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Naturalist Notebook – May 11 to May 17

On May 11, the first sightings of the afternoon whale watch on the Dolphin IX were harbor seals on the exposed sand at Long Point, surrounded by eiders and cormorants.  On the steam north of Cape Cod, a single humpback whale was spotted throwing its massive body clear of the water’s surface in a series of spectacular breaches.


Identified as Blackbird, this whale was first seen in 2009 but is of unknown age or sex.  This display continued, thrilling passengers while northern gannets, laughing gulls, and terns flew overhead.  The next day, May 12, was equally exciting, as over a dozen humpbacks were seen around the southwest corner of Stellwagen Bank, feeding amid clouds and nets of bubbles and nearly 100 Atlantic white-sided dolphins.


The feeding frenzy continued nearer to shore on May 13.  Among the humpbacks identified were Strike and Palette, both 24-year old females, recognizable by their unique fluke patterns as they dove between bouts of bubble net feeding.


Palette is one of very few humpbacks that are observed smashing the water’s surface with their chins in a manner similar to kick-feeding, likely using the impact to stun their prey or create a disturbance in the water to retain it at the surface.


The following day, May 14, nearly 20 humpbacks were sighted around the southern edge of Stellwagen Bank, feeding among minke whales and Atlantic white-sided dolphins.  Passengers were treated to rare close looks at the minke whales, one of which rolled and exposed its pale underbelly as it sped by.


A lone seal swam nearby, seemingly nonplussed by the presence of the boat, slowly rolling onto its back as if to bask in the sun.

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The seemingly lazy behavior of the seal was in sharp contrast to the acrobatic leaps of the dolphins nearby, delighting passengers aboard the Dolphin IX.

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Many individual humpbacks were identified in the field; for a complete list see our sightings blog.  On May 15, the trend would continue, with two mother-calf pairs identified during the morning trip. Pogo, first seen in 1997, was accompanied by her second documented calf, while Apex was seen with what may be her 11th calf.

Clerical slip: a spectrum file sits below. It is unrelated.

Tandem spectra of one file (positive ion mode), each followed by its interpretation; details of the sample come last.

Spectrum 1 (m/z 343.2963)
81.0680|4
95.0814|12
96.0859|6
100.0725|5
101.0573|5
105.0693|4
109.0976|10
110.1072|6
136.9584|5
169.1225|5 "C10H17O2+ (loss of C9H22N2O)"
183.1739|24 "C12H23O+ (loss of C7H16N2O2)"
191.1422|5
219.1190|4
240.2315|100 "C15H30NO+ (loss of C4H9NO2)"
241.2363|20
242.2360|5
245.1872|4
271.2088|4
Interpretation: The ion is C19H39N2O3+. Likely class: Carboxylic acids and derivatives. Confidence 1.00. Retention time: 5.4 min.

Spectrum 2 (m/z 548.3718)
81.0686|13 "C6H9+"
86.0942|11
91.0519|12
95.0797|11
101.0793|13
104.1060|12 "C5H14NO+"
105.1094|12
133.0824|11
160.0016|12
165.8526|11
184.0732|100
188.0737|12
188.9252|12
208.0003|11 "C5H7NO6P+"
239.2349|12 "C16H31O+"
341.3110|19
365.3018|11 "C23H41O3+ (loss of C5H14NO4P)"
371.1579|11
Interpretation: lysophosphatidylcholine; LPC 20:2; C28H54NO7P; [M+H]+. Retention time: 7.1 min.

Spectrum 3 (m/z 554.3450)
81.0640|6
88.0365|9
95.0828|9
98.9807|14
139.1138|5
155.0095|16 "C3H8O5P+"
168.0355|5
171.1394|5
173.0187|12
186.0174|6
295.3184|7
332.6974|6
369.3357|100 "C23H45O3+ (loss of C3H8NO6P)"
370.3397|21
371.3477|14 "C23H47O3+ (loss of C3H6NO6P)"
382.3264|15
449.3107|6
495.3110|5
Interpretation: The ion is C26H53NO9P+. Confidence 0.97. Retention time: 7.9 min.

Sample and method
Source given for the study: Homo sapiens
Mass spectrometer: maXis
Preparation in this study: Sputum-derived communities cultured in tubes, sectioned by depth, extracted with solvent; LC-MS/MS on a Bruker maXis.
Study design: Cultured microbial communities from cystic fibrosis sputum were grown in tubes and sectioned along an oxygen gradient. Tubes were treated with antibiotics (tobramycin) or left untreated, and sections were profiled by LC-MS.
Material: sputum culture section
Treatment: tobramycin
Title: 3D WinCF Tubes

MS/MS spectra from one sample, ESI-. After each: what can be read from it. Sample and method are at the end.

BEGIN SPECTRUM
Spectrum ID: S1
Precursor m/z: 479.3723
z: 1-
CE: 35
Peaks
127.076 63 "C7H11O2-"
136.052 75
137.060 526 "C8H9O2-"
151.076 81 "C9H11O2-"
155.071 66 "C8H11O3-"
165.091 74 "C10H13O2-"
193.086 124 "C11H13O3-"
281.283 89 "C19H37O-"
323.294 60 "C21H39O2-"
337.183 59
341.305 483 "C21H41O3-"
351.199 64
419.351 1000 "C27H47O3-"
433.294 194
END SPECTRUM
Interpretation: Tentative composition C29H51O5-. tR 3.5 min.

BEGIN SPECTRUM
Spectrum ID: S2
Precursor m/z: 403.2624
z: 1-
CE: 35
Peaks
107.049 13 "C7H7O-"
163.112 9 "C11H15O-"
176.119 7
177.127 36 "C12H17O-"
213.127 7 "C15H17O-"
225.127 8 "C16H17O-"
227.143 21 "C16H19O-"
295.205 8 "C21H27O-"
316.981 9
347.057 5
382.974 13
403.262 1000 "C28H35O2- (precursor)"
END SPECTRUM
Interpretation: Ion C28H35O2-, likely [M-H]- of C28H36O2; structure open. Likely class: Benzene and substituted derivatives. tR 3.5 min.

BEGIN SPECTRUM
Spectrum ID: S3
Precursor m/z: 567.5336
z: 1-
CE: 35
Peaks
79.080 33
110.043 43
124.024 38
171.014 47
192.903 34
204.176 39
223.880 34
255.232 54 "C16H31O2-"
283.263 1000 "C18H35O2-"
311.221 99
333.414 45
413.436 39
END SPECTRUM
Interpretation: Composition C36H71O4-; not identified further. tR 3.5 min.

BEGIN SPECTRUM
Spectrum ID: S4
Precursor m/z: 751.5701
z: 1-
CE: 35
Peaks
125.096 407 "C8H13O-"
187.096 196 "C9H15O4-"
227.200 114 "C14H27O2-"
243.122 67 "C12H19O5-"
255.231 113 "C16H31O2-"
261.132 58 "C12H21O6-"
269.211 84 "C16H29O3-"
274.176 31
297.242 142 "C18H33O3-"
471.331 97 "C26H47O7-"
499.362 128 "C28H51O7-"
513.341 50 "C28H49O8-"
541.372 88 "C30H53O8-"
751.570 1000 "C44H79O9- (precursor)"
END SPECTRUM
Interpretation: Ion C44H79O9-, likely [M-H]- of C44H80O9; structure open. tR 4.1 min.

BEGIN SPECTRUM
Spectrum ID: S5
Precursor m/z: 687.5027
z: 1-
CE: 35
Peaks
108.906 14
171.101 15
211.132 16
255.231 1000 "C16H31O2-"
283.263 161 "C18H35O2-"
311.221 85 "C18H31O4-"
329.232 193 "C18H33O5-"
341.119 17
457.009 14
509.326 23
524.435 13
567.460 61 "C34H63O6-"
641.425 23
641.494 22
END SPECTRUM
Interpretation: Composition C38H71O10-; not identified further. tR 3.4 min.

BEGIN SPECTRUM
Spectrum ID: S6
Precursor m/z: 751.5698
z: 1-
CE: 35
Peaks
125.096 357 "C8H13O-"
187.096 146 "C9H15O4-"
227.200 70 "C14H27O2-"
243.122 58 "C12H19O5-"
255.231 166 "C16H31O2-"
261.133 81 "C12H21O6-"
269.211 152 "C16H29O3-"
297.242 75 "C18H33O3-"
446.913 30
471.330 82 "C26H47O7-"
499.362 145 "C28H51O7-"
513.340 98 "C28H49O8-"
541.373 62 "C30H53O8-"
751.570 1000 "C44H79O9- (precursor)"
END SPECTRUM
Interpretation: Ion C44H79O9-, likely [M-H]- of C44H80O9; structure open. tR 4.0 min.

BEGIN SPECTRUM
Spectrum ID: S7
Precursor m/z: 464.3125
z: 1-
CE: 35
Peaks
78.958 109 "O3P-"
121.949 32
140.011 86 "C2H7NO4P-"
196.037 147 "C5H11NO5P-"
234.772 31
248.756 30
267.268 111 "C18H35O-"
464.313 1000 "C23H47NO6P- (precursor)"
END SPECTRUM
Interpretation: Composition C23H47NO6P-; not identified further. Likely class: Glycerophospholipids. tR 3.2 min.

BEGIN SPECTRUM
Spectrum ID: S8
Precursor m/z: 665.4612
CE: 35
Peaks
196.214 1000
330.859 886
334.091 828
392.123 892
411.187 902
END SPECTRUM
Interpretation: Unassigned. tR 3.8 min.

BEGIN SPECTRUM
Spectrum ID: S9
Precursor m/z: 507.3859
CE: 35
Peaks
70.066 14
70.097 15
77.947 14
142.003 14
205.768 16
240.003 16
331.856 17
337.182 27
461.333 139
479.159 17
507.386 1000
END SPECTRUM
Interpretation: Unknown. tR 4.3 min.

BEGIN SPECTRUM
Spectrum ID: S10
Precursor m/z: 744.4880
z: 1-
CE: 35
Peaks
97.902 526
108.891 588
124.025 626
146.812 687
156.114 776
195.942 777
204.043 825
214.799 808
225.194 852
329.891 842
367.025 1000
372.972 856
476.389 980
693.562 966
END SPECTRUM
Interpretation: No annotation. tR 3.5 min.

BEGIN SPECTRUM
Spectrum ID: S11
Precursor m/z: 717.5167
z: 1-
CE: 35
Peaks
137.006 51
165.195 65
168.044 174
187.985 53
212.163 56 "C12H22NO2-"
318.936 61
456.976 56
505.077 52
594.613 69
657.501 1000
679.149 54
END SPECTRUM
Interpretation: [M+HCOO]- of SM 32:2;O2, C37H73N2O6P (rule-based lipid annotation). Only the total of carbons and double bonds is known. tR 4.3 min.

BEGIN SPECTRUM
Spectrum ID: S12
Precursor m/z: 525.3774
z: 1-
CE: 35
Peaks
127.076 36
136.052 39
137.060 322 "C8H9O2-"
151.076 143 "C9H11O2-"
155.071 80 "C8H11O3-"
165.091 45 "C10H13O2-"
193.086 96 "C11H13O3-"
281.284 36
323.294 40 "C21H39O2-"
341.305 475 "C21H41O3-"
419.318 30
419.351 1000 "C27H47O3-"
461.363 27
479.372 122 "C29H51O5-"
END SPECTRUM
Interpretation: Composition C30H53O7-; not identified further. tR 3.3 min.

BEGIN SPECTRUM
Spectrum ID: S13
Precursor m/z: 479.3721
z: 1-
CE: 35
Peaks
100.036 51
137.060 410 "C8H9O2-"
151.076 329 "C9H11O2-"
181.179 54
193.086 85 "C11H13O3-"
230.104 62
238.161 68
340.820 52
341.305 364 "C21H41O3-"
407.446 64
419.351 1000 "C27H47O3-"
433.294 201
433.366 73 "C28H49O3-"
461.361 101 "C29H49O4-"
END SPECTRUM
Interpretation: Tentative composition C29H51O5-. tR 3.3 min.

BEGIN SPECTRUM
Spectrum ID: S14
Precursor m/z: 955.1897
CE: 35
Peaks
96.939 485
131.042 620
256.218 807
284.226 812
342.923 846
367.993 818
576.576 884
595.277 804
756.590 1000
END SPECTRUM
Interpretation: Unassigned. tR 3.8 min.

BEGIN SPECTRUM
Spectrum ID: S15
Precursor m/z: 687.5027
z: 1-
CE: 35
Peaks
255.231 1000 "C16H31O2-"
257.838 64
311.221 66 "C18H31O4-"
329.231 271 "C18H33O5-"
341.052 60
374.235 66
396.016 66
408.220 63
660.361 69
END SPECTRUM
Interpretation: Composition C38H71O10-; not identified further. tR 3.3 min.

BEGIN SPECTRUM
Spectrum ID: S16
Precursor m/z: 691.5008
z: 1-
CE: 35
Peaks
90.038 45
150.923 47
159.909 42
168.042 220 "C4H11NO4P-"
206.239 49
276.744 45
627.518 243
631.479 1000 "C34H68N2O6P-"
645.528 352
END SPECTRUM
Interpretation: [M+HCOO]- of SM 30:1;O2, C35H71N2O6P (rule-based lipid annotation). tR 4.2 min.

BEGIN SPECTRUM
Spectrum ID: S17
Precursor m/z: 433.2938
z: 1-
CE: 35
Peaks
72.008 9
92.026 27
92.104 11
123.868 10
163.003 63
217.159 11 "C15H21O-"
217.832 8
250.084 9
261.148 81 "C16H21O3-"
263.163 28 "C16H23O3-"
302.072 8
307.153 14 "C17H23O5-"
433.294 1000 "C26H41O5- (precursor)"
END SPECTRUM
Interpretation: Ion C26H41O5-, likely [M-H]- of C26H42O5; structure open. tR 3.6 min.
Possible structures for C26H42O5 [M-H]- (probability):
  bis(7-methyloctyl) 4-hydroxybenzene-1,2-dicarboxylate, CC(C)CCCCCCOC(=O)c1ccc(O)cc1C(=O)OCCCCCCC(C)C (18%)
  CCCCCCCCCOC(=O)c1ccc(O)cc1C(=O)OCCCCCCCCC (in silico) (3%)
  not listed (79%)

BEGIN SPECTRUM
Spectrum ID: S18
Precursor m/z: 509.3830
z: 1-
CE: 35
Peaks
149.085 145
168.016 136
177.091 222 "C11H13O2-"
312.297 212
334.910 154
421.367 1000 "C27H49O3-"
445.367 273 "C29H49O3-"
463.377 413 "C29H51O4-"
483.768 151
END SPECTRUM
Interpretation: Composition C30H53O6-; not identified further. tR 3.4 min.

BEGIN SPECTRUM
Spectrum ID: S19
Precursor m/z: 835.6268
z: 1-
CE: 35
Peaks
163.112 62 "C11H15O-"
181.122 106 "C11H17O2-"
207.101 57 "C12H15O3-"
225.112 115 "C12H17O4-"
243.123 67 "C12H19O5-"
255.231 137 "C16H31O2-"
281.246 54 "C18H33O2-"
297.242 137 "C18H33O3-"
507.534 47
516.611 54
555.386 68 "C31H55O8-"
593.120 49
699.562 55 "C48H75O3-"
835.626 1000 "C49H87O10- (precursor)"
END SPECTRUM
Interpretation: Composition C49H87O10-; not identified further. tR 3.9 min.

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Pogo and her calf were seen again during a windy afternoon trip, delighting passengers and crew as they exhibited a series of active behaviors, including lobtailing, tail breaches, and flippering.


Even more humpbacks were spotted on May 16, as nearly two dozen were seen feeding around the southwest corner of Stellwagen Bank, along with minke whales and Atlantic white-sided dolphins.  At least two mother-calf pairs were spotted, and many of the whales were seen kick-feeding and using bubble clouds and nets in groups of 5 or more.


Large numbers of birds were seen overhead, including northern gannets, roseate terns, loons, and a parasitic jaeger. By the time the day drew to a close, a total of four trips had left Provincetown Harbor as the Dolphin X made her first trips of the season, and each trip had been more exciting than the last.  May 17 began with another feeding frenzy observed on the southern edge of Stellwagen Bank, with at least 30 humpbacks seen on some of the four trips, including a few large groups of 4 or more feeding together on what appeared to be dense schools of sand lance.